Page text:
6.1 What are the primary differences between direct and indirect costs?
The difference between direct and indirect costs is that direct costs are the unique and exclusive resources used only by one unit of an organization. They are fairly easy to measure. Indirect costs are inherently difficult to measure. This is because these costs constitute a shared resource of the organization as a whole. Direct cost can be matched directly to a specific product or service. It is the cost directly related to a product. Indirect Cost is not traceable directly to any particular cost object, but it does affect a lot of costs within a business.
6.2 What is the goal of cost allocation?
The goal of cost allocation is to assign as many of the costs an organization has as possible directly to the activities that cause them to ultimately be incurred.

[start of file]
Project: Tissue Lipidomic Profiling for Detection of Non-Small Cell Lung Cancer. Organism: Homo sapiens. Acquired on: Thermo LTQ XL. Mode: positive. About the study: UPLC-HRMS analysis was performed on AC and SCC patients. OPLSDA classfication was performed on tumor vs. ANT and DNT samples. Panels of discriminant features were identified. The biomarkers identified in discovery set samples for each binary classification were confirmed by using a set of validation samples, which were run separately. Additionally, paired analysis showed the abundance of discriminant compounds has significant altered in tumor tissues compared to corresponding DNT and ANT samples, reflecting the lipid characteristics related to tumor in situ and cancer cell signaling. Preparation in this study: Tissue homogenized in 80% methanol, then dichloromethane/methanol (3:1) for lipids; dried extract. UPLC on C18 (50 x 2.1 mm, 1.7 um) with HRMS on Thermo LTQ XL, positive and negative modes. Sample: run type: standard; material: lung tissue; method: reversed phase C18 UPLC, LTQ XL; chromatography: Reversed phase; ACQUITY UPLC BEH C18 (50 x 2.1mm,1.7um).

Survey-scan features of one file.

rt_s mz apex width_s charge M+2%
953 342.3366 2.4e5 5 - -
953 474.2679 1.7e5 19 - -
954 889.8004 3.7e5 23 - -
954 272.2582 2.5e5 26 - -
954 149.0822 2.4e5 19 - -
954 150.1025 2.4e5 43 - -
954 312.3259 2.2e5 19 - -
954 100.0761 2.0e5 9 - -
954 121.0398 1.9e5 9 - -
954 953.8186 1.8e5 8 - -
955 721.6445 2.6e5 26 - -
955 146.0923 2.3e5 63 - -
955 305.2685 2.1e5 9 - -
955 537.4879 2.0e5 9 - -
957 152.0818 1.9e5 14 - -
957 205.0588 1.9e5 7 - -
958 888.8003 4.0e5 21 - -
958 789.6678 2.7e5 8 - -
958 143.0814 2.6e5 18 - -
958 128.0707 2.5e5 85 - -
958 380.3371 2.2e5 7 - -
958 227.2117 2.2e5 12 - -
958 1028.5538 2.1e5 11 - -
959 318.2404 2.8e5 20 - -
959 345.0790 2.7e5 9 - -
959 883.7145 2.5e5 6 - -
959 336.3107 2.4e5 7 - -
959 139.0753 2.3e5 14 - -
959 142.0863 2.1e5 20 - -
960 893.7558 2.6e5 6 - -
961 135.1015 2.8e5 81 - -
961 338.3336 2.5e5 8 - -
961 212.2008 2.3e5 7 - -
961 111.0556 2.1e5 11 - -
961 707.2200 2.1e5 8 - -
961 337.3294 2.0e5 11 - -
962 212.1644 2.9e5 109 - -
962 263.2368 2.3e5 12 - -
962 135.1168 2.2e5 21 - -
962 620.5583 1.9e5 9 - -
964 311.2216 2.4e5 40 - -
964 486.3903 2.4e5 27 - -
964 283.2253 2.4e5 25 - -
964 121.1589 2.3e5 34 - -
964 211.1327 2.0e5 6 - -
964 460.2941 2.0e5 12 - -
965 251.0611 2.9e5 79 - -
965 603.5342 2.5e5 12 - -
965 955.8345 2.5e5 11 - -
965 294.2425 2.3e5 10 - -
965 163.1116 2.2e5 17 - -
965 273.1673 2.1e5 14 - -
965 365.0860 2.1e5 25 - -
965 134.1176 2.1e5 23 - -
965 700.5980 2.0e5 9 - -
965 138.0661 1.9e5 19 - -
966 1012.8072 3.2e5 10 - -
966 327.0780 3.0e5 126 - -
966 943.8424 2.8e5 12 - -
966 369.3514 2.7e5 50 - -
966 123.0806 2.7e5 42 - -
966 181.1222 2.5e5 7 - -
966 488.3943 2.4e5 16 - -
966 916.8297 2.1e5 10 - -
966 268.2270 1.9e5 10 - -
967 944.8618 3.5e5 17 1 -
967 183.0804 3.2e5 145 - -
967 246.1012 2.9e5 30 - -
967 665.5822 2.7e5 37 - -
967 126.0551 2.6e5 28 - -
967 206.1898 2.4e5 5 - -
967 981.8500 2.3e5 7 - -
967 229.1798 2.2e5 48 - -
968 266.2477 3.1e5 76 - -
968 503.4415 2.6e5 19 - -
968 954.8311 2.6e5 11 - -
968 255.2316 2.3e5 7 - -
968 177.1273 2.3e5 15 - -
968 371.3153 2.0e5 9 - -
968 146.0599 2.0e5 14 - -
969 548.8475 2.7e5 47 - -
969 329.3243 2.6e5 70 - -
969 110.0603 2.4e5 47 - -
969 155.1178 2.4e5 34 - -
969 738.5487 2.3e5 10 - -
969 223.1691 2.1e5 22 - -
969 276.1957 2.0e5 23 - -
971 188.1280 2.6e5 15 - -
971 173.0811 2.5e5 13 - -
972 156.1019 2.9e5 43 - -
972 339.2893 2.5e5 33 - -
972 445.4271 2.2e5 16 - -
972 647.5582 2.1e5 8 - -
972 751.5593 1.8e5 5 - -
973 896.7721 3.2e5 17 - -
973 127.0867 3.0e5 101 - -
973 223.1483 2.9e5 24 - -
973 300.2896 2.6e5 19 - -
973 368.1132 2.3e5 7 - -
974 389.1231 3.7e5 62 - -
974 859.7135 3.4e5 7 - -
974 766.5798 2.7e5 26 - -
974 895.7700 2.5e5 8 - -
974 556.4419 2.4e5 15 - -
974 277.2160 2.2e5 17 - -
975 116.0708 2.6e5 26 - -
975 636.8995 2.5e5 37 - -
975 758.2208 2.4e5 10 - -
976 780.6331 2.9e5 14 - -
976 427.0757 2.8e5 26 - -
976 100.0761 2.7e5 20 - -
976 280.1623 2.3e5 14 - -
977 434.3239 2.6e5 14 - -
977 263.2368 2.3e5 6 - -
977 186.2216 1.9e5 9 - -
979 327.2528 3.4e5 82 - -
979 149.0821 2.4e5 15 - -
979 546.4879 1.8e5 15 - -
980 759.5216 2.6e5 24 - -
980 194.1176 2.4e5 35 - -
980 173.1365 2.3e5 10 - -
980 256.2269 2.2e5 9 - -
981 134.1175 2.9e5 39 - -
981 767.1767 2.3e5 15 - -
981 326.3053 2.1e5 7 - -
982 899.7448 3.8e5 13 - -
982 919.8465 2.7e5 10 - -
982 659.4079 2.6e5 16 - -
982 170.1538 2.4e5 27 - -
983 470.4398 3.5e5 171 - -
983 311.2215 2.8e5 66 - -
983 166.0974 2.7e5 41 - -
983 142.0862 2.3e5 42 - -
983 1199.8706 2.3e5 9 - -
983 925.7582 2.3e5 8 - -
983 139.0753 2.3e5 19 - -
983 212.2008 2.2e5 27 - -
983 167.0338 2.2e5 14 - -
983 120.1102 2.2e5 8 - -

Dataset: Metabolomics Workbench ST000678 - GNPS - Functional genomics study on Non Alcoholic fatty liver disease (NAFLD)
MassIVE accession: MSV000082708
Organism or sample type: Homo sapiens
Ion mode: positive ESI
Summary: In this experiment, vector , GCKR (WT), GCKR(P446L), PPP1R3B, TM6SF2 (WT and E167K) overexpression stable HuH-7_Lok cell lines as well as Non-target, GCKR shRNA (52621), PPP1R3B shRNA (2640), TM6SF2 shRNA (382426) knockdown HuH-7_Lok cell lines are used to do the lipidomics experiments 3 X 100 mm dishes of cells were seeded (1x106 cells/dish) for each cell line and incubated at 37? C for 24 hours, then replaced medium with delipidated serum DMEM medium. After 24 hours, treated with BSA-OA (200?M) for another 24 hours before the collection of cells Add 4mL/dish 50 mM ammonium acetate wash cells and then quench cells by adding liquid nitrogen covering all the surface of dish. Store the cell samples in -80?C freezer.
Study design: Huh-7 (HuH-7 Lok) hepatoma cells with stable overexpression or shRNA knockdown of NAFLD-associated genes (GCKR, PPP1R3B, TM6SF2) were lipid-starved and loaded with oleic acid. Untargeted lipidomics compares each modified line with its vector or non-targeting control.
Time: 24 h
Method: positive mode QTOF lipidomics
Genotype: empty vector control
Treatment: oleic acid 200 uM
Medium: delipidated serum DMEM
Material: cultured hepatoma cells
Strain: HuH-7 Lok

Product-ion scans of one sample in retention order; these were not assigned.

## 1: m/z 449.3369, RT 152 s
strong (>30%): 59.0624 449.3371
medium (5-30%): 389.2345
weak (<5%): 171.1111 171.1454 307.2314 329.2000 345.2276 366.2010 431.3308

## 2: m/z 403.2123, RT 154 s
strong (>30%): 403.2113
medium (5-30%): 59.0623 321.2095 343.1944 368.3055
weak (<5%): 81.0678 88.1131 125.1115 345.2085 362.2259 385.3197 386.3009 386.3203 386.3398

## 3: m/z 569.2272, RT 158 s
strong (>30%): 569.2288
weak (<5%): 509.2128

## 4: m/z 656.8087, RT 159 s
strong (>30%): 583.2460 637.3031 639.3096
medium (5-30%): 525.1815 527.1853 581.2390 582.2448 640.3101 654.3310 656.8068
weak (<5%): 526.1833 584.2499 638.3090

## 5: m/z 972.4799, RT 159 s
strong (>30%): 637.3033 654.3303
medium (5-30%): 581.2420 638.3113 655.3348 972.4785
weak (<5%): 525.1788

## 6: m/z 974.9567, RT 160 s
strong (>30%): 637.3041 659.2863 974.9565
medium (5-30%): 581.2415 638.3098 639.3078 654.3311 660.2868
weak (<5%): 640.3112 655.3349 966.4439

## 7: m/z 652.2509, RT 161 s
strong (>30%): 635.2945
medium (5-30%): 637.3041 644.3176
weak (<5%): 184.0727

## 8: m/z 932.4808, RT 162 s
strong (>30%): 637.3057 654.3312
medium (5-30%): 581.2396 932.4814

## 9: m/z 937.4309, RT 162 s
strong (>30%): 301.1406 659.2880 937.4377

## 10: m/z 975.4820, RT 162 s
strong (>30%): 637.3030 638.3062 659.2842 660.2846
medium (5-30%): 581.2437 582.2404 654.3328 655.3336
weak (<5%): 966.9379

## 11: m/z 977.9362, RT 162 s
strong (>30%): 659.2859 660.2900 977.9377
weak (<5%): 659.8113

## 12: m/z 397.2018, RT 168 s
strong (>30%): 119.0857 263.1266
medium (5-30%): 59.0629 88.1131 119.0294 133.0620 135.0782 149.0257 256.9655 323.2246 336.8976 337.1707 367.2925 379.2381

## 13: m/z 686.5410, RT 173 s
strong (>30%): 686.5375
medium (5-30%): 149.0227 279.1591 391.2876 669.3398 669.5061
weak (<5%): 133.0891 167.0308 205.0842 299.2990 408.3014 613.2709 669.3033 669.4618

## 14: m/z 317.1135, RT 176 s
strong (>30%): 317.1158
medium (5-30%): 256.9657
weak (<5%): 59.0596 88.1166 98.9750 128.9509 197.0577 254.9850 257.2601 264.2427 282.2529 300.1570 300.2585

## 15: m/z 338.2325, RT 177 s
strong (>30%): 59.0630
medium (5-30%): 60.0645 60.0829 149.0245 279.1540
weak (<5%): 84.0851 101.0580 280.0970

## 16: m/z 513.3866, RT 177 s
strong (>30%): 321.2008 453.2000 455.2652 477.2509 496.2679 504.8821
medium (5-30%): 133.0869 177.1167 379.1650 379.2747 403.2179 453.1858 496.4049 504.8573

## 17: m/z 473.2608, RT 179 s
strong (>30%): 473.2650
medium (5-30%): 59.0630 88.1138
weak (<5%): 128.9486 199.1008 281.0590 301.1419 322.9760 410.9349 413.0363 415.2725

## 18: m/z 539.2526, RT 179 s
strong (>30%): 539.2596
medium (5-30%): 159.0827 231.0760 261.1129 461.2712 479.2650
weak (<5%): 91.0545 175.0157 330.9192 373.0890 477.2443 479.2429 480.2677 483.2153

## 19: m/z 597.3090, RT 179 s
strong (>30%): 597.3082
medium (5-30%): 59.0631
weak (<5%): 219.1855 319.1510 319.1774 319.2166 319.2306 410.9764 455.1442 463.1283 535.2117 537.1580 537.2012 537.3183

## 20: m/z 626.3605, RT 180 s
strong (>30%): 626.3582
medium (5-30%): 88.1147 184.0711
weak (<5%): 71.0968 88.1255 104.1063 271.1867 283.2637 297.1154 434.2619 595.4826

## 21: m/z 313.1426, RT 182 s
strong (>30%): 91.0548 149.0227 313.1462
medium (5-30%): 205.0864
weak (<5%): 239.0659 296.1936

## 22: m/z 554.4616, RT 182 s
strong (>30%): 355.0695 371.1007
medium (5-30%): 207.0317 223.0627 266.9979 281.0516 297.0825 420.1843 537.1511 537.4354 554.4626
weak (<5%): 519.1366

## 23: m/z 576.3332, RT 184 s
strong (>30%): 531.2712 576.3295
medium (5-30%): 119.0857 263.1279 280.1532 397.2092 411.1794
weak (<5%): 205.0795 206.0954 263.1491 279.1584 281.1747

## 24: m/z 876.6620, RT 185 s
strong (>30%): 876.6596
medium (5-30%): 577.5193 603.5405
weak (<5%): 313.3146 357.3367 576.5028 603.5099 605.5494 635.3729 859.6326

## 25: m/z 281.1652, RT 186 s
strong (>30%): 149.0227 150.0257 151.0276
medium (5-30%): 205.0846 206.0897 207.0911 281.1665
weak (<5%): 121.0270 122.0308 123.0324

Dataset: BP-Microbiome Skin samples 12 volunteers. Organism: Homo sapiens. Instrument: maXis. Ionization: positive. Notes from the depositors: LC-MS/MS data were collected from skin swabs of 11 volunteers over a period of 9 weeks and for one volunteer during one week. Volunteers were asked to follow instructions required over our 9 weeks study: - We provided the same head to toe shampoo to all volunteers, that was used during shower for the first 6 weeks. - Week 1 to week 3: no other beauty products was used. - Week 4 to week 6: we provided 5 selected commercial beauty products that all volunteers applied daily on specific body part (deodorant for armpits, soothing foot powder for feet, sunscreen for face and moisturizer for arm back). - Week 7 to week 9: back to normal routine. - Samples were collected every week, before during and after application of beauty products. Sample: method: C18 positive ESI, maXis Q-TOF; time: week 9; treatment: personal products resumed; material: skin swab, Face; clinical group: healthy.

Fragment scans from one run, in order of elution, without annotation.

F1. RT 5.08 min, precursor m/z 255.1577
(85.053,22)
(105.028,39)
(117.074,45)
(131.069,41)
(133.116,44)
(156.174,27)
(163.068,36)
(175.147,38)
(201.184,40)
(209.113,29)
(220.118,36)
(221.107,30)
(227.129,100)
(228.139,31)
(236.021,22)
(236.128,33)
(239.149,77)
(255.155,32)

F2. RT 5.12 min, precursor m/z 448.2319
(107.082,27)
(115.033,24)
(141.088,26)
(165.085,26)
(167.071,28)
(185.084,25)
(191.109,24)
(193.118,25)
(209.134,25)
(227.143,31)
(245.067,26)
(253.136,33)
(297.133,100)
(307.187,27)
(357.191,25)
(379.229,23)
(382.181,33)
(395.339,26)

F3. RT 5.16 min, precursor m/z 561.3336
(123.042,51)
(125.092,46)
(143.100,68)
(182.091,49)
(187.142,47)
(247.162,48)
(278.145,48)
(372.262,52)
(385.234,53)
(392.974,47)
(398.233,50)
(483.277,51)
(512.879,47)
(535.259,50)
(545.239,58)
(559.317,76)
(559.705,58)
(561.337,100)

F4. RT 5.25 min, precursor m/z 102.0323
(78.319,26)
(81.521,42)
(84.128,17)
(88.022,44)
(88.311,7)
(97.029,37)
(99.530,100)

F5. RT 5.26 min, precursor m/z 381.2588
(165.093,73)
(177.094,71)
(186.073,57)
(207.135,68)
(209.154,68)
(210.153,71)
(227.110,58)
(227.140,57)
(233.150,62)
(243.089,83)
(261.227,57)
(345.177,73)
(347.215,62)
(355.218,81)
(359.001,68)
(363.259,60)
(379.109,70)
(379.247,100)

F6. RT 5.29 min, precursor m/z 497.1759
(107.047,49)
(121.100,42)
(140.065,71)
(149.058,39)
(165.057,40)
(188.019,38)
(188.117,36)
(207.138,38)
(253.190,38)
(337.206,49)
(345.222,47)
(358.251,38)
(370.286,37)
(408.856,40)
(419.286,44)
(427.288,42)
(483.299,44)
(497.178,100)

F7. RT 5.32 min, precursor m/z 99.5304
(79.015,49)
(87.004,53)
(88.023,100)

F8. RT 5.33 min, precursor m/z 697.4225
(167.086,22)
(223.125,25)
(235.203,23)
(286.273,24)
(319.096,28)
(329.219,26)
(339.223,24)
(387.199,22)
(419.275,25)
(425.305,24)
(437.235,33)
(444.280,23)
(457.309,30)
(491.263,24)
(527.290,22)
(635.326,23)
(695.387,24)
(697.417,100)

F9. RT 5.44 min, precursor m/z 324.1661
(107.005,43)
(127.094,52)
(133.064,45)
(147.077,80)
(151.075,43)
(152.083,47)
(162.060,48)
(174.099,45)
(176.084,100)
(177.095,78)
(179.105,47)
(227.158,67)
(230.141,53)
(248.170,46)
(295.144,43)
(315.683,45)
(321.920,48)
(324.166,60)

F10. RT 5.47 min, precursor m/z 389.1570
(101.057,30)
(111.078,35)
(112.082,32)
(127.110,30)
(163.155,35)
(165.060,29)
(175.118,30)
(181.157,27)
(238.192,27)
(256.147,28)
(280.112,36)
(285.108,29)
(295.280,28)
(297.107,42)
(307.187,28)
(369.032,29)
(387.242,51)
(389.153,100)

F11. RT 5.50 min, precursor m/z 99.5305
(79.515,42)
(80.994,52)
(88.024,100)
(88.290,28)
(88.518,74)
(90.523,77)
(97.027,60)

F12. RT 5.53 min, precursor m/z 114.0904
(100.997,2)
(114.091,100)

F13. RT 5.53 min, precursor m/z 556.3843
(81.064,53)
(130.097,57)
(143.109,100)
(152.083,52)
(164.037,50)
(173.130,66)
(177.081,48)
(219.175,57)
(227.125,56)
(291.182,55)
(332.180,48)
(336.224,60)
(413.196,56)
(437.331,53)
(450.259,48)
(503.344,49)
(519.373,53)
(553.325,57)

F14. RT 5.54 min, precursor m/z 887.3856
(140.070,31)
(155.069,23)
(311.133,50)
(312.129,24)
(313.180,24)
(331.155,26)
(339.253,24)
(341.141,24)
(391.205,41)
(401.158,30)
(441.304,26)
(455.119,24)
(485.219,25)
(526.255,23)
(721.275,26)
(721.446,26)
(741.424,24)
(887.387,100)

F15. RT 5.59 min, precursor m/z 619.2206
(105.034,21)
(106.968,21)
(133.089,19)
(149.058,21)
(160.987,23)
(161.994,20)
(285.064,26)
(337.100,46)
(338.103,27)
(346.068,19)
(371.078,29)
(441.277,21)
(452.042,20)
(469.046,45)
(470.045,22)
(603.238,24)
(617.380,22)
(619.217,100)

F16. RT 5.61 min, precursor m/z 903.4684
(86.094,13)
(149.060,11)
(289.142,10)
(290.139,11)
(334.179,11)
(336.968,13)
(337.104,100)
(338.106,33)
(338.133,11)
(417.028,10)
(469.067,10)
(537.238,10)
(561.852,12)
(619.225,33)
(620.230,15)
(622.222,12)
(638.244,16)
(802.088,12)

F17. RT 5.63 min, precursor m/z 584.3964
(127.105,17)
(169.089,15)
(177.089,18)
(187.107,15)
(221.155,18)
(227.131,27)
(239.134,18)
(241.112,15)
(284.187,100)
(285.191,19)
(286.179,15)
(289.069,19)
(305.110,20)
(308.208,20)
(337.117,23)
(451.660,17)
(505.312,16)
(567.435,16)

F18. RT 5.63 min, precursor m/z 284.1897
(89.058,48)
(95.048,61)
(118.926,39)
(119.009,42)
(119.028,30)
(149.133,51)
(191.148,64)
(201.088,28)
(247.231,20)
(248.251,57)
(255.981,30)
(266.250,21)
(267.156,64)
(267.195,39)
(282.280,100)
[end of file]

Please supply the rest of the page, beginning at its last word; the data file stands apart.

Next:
6.3 a. What are the three primary methods of cost allocation?
The three primary methods of cost allocation are the direct method, reciprocal method, and step-down method.
b. What are the differences among them?
The difference between the methods is that the direct method recognizes no intrasupport department services, the reciprocal method recognizes all intrasupport department services, and the step-down method recognizes some of the intrasupport department services.
6.4 a. What is a cost pool?
A cost pool is the dollar amount of overhead services to be allocated. It is made up of the total costs of one support department.
b. What is a cost driver?
A cost driver is the basically the basis for making allocations from a cost pool. This is important because identifying a good cost driver is essential to a sound cost allocation system.
c. How is the cost allocation rate determined?
The cost allocation rate is determined by dividing the cost pool by the cost driver.
6.7 Briefly describe (illustrate) the cost allocation process. (To keep things simple, use the direct method for your illustration.)